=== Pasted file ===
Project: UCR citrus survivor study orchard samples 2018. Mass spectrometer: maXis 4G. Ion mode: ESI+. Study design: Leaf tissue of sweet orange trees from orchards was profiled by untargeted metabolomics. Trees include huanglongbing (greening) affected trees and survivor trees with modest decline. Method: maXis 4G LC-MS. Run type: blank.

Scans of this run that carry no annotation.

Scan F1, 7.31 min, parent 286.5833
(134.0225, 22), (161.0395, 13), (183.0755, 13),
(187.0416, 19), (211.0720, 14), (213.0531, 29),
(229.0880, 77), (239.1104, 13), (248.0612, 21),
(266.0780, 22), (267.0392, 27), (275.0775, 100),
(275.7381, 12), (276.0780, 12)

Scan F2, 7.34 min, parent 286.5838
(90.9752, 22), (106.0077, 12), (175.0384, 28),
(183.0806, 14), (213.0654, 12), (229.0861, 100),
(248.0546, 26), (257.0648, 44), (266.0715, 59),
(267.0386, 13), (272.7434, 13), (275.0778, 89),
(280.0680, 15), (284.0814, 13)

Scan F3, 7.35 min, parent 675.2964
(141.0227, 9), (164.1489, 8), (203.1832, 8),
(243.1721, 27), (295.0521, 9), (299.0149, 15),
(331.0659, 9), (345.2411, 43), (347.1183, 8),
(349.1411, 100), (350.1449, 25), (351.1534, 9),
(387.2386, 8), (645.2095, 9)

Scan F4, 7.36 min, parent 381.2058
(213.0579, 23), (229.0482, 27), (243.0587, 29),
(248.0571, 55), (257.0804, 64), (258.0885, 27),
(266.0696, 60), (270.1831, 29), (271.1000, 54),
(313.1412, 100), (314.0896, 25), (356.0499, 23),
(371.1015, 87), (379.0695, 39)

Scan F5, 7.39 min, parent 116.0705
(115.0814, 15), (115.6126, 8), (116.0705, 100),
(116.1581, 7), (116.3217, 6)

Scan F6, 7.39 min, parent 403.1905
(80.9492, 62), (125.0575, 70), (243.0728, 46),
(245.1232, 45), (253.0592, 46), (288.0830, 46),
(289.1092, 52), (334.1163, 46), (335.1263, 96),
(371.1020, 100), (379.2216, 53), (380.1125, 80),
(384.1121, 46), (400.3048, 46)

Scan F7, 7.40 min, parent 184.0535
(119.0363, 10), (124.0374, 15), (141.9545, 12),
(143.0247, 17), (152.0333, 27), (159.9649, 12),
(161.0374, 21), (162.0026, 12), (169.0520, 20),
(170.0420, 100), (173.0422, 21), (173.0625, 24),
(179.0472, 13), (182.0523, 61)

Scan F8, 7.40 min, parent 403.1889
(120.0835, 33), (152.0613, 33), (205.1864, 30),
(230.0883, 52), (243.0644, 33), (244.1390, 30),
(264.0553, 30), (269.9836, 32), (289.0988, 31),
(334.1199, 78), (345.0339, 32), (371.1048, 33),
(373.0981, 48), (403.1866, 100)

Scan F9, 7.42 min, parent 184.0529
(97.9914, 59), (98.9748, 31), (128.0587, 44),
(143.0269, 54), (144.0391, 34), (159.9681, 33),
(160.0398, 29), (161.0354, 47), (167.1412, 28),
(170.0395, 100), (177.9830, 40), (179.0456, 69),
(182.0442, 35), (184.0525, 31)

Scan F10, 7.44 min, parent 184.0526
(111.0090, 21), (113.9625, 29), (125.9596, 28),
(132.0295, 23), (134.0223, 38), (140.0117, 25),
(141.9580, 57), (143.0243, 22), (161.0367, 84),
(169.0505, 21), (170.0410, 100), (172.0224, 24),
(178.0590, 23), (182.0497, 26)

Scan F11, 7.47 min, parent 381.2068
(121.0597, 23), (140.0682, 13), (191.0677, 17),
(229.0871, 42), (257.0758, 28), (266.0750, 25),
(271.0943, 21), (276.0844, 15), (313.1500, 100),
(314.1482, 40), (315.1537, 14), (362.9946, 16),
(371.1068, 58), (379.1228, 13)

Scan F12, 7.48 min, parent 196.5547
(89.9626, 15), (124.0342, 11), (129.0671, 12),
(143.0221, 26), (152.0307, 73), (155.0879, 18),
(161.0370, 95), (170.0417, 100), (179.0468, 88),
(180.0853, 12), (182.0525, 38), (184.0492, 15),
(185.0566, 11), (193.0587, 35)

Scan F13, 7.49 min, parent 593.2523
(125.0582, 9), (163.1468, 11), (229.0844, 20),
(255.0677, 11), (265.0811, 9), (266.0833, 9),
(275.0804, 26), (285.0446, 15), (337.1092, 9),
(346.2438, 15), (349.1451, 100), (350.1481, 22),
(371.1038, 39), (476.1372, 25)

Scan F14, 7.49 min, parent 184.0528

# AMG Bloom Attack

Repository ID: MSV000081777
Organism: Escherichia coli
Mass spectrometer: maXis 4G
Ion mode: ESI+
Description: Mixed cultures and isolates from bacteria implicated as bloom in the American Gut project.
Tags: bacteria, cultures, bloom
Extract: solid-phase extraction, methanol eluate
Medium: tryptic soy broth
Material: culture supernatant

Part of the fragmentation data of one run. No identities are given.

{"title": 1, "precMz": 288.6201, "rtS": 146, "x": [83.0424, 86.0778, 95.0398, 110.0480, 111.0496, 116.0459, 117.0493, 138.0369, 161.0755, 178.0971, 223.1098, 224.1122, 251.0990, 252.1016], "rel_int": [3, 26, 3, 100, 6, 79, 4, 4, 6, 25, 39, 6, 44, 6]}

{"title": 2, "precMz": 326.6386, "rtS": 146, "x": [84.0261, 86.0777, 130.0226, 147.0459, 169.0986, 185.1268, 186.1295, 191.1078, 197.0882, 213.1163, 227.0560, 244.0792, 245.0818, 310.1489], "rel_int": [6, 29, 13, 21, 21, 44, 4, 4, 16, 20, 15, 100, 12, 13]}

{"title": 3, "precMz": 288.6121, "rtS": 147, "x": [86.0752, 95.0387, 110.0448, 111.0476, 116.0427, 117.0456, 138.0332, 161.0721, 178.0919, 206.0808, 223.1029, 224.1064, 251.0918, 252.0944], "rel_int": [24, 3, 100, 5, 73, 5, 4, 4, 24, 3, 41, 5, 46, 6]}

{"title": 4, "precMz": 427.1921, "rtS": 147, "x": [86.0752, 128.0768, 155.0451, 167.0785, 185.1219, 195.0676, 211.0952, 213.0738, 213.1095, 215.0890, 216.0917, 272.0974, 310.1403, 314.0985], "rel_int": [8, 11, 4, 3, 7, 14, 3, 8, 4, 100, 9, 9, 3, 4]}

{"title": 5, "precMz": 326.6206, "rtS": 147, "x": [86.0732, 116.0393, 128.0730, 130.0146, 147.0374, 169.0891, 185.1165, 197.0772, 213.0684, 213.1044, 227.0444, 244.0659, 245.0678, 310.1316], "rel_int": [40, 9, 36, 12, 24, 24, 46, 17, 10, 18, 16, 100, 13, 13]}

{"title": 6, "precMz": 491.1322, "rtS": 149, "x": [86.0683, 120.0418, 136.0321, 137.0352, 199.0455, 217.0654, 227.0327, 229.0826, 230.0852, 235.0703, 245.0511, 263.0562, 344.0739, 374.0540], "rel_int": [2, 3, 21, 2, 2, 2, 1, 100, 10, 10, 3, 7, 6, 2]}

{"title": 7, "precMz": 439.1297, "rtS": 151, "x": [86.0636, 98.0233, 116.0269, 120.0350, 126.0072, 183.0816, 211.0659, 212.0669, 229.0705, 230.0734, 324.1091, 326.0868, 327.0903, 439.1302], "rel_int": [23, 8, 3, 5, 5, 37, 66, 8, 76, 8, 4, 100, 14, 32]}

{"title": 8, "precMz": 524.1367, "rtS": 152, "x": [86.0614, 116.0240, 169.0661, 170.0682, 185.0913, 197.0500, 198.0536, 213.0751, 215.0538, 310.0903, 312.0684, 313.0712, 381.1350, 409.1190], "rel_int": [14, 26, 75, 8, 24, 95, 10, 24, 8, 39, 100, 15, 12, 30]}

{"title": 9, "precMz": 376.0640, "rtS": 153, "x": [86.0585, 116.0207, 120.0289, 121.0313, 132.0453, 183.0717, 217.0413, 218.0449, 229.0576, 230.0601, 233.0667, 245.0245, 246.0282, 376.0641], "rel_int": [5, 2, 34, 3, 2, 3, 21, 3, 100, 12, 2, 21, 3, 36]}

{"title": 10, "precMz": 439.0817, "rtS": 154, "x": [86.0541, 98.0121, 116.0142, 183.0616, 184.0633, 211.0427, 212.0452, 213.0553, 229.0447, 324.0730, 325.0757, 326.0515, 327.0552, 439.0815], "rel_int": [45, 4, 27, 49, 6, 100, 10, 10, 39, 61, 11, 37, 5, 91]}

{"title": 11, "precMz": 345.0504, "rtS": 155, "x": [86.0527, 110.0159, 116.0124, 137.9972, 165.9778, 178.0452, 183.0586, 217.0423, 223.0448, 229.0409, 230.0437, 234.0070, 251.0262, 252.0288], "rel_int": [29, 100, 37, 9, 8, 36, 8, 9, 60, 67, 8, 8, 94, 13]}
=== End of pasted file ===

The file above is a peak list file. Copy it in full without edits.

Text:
Project: UCR citrus survivor study orchard samples 2018. Mass spectrometer: maXis 4G. Ion mode: ESI+. Study design: Leaf tissue of sweet orange trees from orchards was profiled by untargeted metabolomics. Trees include huanglongbing (greening) affected trees and survivor trees with modest decline. Method: maXis 4G LC-MS. Run type: blank.

Scans of this run that carry no annotation.

Scan F1, 7.31 min, parent 286.5833
(134.0225, 22), (161.0395, 13), (183.0755, 13),
(187.0416, 19), (211.0720, 14), (213.0531, 29),
(229.0880, 77), (239.1104, 13), (248.0612, 21),
(266.0780, 22), (267.0392, 27), (275.0775, 100),
(275.7381, 12), (276.0780, 12)

Scan F2, 7.34 min, parent 286.5838
(90.9752, 22), (106.0077, 12), (175.0384, 28),
(183.0806, 14), (213.0654, 12), (229.0861, 100),
(248.0546, 26), (257.0648, 44), (266.0715, 59),
(267.0386, 13), (272.7434, 13), (275.0778, 89),
(280.0680, 15), (284.0814, 13)

Scan F3, 7.35 min, parent 675.2964
(141.0227, 9), (164.1489, 8), (203.1832, 8),
(243.1721, 27), (295.0521, 9), (299.0149, 15),
(331.0659, 9), (345.2411, 43), (347.1183, 8),
(349.1411, 100), (350.1449, 25), (351.1534, 9),
(387.2386, 8), (645.2095, 9)

Scan F4, 7.36 min, parent 381.2058
(213.0579, 23), (229.0482, 27), (243.0587, 29),
(248.0571, 55), (257.0804, 64), (258.0885, 27),
(266.0696, 60), (270.1831, 29), (271.1000, 54),
(313.1412, 100), (314.0896, 25), (356.0499, 23),
(371.1015, 87), (379.0695, 39)

Scan F5, 7.39 min, parent 116.0705
(115.0814, 15), (115.6126, 8), (116.0705, 100),
(116.1581, 7), (116.3217, 6)

Scan F6, 7.39 min, parent 403.1905
(80.9492, 62), (125.0575, 70), (243.0728, 46),
(245.1232, 45), (253.0592, 46), (288.0830, 46),
(289.1092, 52), (334.1163, 46), (335.1263, 96),
(371.1020, 100), (379.2216, 53), (380.1125, 80),
(384.1121, 46), (400.3048, 46)

Scan F7, 7.40 min, parent 184.0535
(119.0363, 10), (124.0374, 15), (141.9545, 12),
(143.0247, 17), (152.0333, 27), (159.9649, 12),
(161.0374, 21), (162.0026, 12), (169.0520, 20),
(170.0420, 100), (173.0422, 21), (173.0625, 24),
(179.0472, 13), (182.0523, 61)

Scan F8, 7.40 min, parent 403.1889
(120.0835, 33), (152.0613, 33), (205.1864, 30),
(230.0883, 52), (243.0644, 33), (244.1390, 30),
(264.0553, 30), (269.9836, 32), (289.0988, 31),
(334.1199, 78), (345.0339, 32), (371.1048, 33),
(373.0981, 48), (403.1866, 100)

Scan F9, 7.42 min, parent 184.0529
(97.9914, 59), (98.9748, 31), (128.0587, 44),
(143.0269, 54), (144.0391, 34), (159.9681, 33),
(160.0398, 29), (161.0354, 47), (167.1412, 28),
(170.0395, 100), (177.9830, 40), (179.0456, 69),
(182.0442, 35), (184.0525, 31)

Scan F10, 7.44 min, parent 184.0526
(111.0090, 21), (113.9625, 29), (125.9596, 28),
(132.0295, 23), (134.0223, 38), (140.0117, 25),
(141.9580, 57), (143.0243, 22), (161.0367, 84),
(169.0505, 21), (170.0410, 100), (172.0224, 24),
(178.0590, 23), (182.0497, 26)

Scan F11, 7.47 min, parent 381.2068
(121.0597, 23), (140.0682, 13), (191.0677, 17),
(229.0871, 42), (257.0758, 28), (266.0750, 25),
(271.0943, 21), (276.0844, 15), (313.1500, 100),
(314.1482, 40), (315.1537, 14), (362.9946, 16),
(371.1068, 58), (379.1228, 13)

Scan F12, 7.48 min, parent 196.5547
(89.9626, 15), (124.0342, 11), (129.0671, 12),
(143.0221, 26), (152.0307, 73), (155.0879, 18),
(161.0370, 95), (170.0417, 100), (179.0468, 88),
(180.0853, 12), (182.0525, 38), (184.0492, 15),
(185.0566, 11), (193.0587, 35)

Scan F13, 7.49 min, parent 593.2523
(125.0582, 9), (163.1468, 11), (229.0844, 20),
(255.0677, 11), (265.0811, 9), (266.0833, 9),
(275.0804, 26), (285.0446, 15), (337.1092, 9),
(346.2438, 15), (349.1451, 100), (350.1481, 22),
(371.1038, 39), (476.1372, 25)

Scan F14, 7.49 min, parent 184.0528

# AMG Bloom Attack

Repository ID: MSV000081777
Organism: Escherichia coli
Mass spectrometer: maXis 4G
Ion mode: ESI+
Description: Mixed cultures and isolates from bacteria implicated as bloom in the American Gut project.
Tags: bacteria, cultures, bloom
Extract: solid-phase extraction, methanol eluate
Medium: tryptic soy broth
Material: culture supernatant

Part of the fragmentation data of one run. No identities are given.

{"title": 1, "precMz": 288.6201, "rtS": 146, "x": [83.0424, 86.0778, 95.0398, 110.0480, 111.0496, 116.0459, 117.0493, 138.0369, 161.0755, 178.0971, 223.1098, 224.1122, 251.0990, 252.1016], "rel_int": [3, 26, 3, 100, 6, 79, 4, 4, 6, 25, 39, 6, 44, 6]}

{"title": 2, "precMz": 326.6386, "rtS": 146, "x": [84.0261, 86.0777, 130.0226, 147.0459, 169.0986, 185.1268, 186.1295, 191.1078, 197.0882, 213.1163, 227.0560, 244.0792, 245.0818, 310.1489], "rel_int": [6, 29, 13, 21, 21, 44, 4, 4, 16, 20, 15, 100, 12, 13]}

{"title": 3, "precMz": 288.6121, "rtS": 147, "x": [86.0752, 95.0387, 110.0448, 111.0476, 116.0427, 117.0456, 138.0332, 161.0721, 178.0919, 206.0808, 223.1029, 224.1064, 251.0918, 252.0944], "rel_int": [24, 3, 100, 5, 73, 5, 4, 4, 24, 3, 41, 5, 46, 6]}

{"title": 4, "precMz": 427.1921, "rtS": 147, "x": [86.0752, 128.0768, 155.0451, 167.0785, 185.1219, 195.0676, 211.0952, 213.0738, 213.1095, 215.0890, 216.0917, 272.0974, 310.1403, 314.0985], "rel_int": [8, 11, 4, 3, 7, 14, 3, 8, 4, 100, 9, 9, 3, 4]}

{"title": 5, "precMz": 326.6206, "rtS": 147, "x": [86.0732, 116.0393, 128.0730, 130.0146, 147.0374, 169.0891, 185.1165, 197.0772, 213.0684, 213.1044, 227.0444, 244.0659, 245.0678, 310.1316], "rel_int": [40, 9, 36, 12, 24, 24, 46, 17, 10, 18, 16, 100, 13, 13]}

{"title": 6, "precMz": 491.1322, "rtS": 149, "x": [86.0683, 120.0418, 136.0321, 137.0352, 199.0455, 217.0654, 227.0327, 229.0826, 230.0852, 235.0703, 245.0511, 263.0562, 344.0739, 374.0540], "rel_int": [2, 3, 21, 2, 2, 2, 1, 100, 10, 10, 3, 7, 6, 2]}

{"title": 7, "precMz": 439.1297, "rtS": 151, "x": [86.0636, 98.0233, 116.0269, 120.0350, 126.0072, 183.0816, 211.0659, 212.0669, 229.0705, 230.0734, 324.1091, 326.0868, 327.0903, 439.1302], "rel_int": [23, 8, 3, 5, 5, 37, 66, 8, 76, 8, 4, 100, 14, 32]}

{"title": 8, "precMz": 524.1367, "rtS": 152, "x": [86.0614, 116.0240, 169.0661, 170.0682, 185.0913, 197.0500, 198.0536, 213.0751, 215.0538, 310.0903, 312.0684, 313.0712, 381.1350, 409.1190], "rel_int": [14, 26, 75, 8, 24, 95, 10, 24, 8, 39, 100, 15, 12, 30]}

{"title": 9, "precMz": 376.0640, "rtS": 153, "x": [86.0585, 116.0207, 120.0289, 121.0313, 132.0453, 183.0717, 217.0413, 218.0449, 229.0576, 230.0601, 233.0667, 245.0245, 246.0282, 376.0641], "rel_int": [5, 2, 34, 3, 2, 3, 21, 3, 100, 12, 2, 21, 3, 36]}

{"title": 10, "precMz": 439.0817, "rtS": 154, "x": [86.0541, 98.0121, 116.0142, 183.0616, 184.0633, 211.0427, 212.0452, 213.0553, 229.0447, 324.0730, 325.0757, 326.0515, 327.0552, 439.0815], "rel_int": [45, 4, 27, 49, 6, 100, 10, 10, 39, 61, 11, 37, 5, 91]}

{"title": 11, "precMz": 345.0504, "rtS": 155, "x": [86.0527, 110.0159, 116.0124, 137.9972, 165.9778, 178.0452, 183.0586, 217.0423, 223.0448, 229.0409, 230.0437, 234.0070, 251.0262, 252.0288], "rel_int": [29, 100, 37, 9, 8, 36, 8, 9, 60, 67, 8, 8, 94, 13]}